Emergent gameplay is sort of the forgotten Holy Grail of gaming. The idea of an experience which is a result of player actions, rather than programming, is worth all the graphical fidelity and realistic physics systems in the world. The original Dragon’s Dogma was a veritable smorgasbord of unexpected events and surprising encounters, making it not just a great example of the emergent, but also one of my personal favourite titles of 2012. Now the expansion pack is here as a kind of half-sequel, does Capcom’s foray into open world, action RPGs continue to impress? Short answer: yes, if it was your kind of thing to begin with.
Dragon’s Dogma: Dark Arisen is, for all intents and purposes, a 1.5 version of Dragon’s Dogma. A Game of the Year box, if you will. The main addition is the titular Dark Arisen expansion, which whisks your character off to Bitterblack Isle and charges you with exploring an all-new dungeon. It’s content that seems perfectly suited to the DLC format, but is strangely unavailable unless you buy this re-release. Also included, however, are a slew of balancing fixes and a HD texture pack which slightly — but noticeably — smartens up the visual fidelity of Gransys.
I won’t delve too deep into the original content in Dragon’s Dogma, as it was all covered in that review. If you haven’t played the game before, the vast green expanses of its open world are an experience rarely matched in gaming. Mounting gigantic monsters and felling them with a flurry of sword strikes or engulfing the hideous beasts in a tornado of flames is remarkably dynamic, particularly compared with the western RPGs the game seeks to partially emulate. While Gransys isn’t the most interesting fantasy environment, and its denizens are more remarkable for their hilarious Ye Olde way of speaking than their personalities, the freedom to clamber from one side of the continent to the other with ever-present danger of ambush, cyclops, wolves, goblins, dragons, lizard men, griffins and that which lurks in the dead of night.
Those who have already bested the heart-stealing dragon may wish to avail themselves immediately of Hard Mode, which was much requested by the hardcore gamers among us, and raises the general difficulty of the game as a whole. There’s also an all new Speedrun Mode, in which saving is disabled and your task is to get to the end as speedily as possible — no mean feat considering the copious amount of walking Dragon’s Dogma forces you to do. The latter strikes me as an odd addition, considering one of the features — or flaws, depending on who you speak to — that makes the game stand out is its stubborn tendency to put the crawl in dungeon crawler, casting off modern ideas about limitless fast travel in favour of epic journeys across country and back again.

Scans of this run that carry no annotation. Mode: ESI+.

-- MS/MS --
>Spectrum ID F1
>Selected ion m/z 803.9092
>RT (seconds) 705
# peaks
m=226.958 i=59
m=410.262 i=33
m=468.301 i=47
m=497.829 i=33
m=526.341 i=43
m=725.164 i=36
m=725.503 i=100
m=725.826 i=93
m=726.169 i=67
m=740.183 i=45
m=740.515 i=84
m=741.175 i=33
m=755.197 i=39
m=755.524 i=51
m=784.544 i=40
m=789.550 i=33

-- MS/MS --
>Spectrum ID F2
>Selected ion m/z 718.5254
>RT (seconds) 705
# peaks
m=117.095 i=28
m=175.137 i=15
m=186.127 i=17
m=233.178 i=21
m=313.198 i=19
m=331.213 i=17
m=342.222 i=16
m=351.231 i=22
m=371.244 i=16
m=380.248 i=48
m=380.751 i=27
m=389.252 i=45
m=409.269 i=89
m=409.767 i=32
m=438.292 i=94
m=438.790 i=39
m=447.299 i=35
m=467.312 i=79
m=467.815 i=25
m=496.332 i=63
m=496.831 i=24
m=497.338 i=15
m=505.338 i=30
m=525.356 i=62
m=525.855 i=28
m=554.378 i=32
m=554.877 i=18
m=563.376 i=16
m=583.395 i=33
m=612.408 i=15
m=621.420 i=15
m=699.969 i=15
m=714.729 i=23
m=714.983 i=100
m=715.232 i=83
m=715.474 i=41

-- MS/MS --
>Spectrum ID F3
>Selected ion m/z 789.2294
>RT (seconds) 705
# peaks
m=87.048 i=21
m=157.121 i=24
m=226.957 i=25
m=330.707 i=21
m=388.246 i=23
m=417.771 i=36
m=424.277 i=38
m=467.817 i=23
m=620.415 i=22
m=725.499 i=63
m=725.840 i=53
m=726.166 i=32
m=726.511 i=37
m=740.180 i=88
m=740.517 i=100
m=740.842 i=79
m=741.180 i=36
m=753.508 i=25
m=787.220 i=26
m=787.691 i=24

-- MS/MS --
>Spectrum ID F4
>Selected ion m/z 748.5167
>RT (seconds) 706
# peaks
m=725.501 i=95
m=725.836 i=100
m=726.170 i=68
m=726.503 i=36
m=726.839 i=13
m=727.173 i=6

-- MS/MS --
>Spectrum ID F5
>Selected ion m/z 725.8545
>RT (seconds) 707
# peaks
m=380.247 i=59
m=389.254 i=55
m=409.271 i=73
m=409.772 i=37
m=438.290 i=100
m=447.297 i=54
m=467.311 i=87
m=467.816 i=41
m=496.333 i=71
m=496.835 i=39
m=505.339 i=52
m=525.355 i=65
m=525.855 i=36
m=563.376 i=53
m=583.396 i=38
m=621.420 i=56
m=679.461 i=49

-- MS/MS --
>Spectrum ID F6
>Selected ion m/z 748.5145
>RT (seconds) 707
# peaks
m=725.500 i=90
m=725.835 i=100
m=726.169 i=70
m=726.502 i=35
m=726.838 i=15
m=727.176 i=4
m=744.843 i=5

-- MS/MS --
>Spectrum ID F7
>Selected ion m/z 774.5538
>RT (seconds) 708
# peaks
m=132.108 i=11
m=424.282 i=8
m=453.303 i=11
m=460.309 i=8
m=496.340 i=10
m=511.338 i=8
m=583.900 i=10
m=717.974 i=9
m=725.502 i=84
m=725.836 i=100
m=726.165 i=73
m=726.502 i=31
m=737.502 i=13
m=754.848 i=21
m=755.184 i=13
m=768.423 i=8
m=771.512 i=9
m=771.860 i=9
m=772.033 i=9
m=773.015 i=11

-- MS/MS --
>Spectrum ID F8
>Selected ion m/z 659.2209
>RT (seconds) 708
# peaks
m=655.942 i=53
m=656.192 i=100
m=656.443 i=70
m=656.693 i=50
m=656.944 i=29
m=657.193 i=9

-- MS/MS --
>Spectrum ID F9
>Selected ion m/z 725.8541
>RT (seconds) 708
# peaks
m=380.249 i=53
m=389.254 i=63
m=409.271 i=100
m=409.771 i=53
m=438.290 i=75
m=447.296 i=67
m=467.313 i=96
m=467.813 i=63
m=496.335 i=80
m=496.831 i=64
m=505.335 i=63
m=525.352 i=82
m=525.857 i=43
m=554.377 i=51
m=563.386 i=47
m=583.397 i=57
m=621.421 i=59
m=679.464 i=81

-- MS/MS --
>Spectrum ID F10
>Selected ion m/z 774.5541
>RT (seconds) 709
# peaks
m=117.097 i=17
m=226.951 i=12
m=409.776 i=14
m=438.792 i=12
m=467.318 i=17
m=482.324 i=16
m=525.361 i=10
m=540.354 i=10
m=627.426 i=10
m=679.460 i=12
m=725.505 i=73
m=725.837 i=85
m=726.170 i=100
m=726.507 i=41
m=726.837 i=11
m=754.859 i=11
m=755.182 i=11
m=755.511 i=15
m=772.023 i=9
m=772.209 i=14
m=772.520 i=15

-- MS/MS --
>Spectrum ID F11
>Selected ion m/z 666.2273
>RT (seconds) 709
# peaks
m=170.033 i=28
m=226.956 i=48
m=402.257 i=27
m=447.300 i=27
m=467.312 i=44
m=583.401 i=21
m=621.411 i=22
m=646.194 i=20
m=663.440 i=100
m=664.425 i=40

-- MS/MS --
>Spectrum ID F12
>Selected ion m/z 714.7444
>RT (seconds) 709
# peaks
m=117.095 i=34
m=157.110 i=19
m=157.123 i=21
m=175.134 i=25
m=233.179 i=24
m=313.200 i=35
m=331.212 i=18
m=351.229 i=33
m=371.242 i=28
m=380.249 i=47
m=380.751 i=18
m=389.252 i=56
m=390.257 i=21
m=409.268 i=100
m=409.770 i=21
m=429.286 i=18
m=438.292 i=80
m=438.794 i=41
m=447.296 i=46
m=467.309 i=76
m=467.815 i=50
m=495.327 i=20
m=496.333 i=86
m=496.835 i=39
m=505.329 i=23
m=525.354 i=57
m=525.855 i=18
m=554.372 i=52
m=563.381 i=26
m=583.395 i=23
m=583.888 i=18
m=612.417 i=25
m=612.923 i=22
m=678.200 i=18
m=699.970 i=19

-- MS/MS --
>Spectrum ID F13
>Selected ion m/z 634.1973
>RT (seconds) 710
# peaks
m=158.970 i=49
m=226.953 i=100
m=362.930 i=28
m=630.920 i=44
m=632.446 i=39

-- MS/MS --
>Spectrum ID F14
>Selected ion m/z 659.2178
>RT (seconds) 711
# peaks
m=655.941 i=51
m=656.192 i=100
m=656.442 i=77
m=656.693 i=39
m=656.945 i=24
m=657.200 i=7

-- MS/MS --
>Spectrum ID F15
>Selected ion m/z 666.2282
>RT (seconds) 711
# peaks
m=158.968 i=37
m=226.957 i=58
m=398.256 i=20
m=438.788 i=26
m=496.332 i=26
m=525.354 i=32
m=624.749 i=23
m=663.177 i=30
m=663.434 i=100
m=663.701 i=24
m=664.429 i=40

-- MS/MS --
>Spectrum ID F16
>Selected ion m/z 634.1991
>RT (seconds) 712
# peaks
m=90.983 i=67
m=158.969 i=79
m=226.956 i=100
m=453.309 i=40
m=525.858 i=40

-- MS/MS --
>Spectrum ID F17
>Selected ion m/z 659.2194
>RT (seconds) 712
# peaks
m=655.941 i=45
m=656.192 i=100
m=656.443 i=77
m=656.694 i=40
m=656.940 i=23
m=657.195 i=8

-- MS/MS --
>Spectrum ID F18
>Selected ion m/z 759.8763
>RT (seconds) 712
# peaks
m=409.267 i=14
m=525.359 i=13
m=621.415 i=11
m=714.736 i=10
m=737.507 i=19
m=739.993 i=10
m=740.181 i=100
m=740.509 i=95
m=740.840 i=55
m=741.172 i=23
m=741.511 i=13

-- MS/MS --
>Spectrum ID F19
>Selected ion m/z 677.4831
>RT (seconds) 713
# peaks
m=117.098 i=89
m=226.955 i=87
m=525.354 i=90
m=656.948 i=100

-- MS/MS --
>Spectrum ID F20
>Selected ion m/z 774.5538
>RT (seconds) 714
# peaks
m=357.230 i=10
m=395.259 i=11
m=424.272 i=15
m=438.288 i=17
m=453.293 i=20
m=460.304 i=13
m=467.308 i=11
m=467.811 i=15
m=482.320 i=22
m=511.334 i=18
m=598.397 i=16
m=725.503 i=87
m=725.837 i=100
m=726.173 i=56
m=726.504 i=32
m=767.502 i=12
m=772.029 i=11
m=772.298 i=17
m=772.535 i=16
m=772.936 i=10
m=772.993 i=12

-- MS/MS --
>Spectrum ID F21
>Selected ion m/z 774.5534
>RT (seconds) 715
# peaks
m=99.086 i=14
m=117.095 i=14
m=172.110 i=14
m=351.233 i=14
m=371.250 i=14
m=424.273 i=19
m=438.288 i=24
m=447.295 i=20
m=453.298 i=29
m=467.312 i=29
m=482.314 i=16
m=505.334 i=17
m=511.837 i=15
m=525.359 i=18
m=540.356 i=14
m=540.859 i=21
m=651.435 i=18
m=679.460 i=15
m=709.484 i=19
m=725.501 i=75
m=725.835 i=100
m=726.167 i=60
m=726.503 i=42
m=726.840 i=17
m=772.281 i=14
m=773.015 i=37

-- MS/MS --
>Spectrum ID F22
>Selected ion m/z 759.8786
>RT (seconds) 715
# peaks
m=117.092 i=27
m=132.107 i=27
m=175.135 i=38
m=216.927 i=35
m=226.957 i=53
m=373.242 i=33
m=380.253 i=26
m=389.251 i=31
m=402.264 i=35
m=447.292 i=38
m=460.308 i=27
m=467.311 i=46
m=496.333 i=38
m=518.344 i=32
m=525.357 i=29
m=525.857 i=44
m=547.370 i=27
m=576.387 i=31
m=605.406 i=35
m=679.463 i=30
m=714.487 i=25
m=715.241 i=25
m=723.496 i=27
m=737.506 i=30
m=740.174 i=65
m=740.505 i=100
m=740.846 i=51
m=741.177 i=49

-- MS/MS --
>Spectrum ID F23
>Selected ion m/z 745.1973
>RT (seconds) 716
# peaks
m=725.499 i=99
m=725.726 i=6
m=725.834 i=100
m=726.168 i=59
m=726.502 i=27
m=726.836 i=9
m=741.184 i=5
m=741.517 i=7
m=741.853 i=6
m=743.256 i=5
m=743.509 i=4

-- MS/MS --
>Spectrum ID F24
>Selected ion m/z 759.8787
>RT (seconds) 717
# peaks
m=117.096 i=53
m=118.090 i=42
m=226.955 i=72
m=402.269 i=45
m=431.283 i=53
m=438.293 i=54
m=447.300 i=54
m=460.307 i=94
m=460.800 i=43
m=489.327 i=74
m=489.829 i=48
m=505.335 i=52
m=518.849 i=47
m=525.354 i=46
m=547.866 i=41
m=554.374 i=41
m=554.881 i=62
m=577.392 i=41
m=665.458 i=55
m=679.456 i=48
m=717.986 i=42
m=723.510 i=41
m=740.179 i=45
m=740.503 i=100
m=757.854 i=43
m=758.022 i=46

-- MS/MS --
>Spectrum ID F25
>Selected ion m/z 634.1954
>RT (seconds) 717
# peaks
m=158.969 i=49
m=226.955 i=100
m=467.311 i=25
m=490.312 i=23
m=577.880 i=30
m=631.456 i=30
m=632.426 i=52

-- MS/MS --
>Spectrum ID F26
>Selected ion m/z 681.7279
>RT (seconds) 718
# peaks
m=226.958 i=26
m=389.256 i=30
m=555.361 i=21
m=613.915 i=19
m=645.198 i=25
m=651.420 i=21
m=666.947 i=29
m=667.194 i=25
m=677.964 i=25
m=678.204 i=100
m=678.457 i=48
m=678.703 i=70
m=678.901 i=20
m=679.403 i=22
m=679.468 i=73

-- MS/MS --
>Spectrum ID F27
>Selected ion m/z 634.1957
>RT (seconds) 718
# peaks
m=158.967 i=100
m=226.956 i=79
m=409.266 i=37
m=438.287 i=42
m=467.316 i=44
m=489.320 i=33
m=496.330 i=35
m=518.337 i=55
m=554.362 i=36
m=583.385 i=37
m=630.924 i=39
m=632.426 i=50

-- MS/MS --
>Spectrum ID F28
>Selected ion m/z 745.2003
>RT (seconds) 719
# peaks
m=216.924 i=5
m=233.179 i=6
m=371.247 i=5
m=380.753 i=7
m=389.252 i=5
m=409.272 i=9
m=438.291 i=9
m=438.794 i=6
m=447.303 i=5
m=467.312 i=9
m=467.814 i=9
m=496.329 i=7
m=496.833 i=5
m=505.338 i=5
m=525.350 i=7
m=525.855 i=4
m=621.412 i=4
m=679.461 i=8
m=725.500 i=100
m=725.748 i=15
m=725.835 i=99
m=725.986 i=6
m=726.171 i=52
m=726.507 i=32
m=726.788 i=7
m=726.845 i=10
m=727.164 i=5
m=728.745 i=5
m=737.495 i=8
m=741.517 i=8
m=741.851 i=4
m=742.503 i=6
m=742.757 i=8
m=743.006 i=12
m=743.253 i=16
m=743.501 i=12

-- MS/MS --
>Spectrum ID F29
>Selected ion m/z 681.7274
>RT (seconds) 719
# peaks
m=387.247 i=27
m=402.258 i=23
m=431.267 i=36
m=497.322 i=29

Of course, what practiced players are really looking to do is head to Bitterblack Isle for all that new dungeon smell. If you carry over your Arisen from the original game you can keep all your level progress and equipment, but even with a new character it isn’t long before you can head to the spooky island. A lady on the docks in your hometown will take you there under cover of night, and inform you that something resembling a plot requires you to fight your way to the bottom of an enormous catacomb.
How you experience what lies within depends strongly on the state of your character. Much like the rest of the game, going into the darkness with a level 50 mage who can decimate dragons with a glance will give you an entirely different experience to that level 15 rookie trying desperately not to get eaten. The former is quite a fun romp, although one slightly marred by repeated dungeon environments and the fact that many of the so-called unique enemies are just fancy reskinnings of familiar foes. The 15-20 hour location will take seasoned players through some fantastic battles, with new spells to learn and new loot to… loot. The bosses hidden in the bowels of the earth are a definite highlight, putting the best aspects of Dragon’s Dogma front and centre — although climbing can still be a frustrating experience.
The other option — which is, in my opinion, the superior choice — is to throw caution to the wind and leap into Bitterblack entirely unprepared. When I took my low-level rogue inside I faced certain death around each and every corner, and, in one case, a very literal, physical manifestation of Death, complete with scythe and robes. The experience was less of a rampage and more of a cautious, fearful and bracing exploration of an unknown location. I failed many, many times, but it felt like the richer journey, harkening back to harsh RPGs of the past.
Recommending Dark Arisen gives me pause. If you didn’t play the original game it is imperative that you give this a try. It’s the definitive version of an amazing action RPG, and a unique gaming adventure. There are some irritating flaws — chatty but useless pawns, tedious travelling, a world that has no interest in interesting you — but they pale in comparison to the joy of traversing the back of a flaming ogre in the dead of night, as your party member yells “Women seem to enrage it!”. On the other hand, Capcom is asking fans of Dragon’s Dogma to pay almost full price for a second copy of the same game, plus extra pieces. You do get a 20 hour dungeon and some extra modes for your trouble, but not allowing people to simply download Dark Arisen as an expansion pack is strange and a little insulting. Still, it’s good fun if you’re not sick of the ever-changing world of Gransys. And we can always hope for a real sequel at some point in the future.
Platform: PlayStation 3, Xbox 360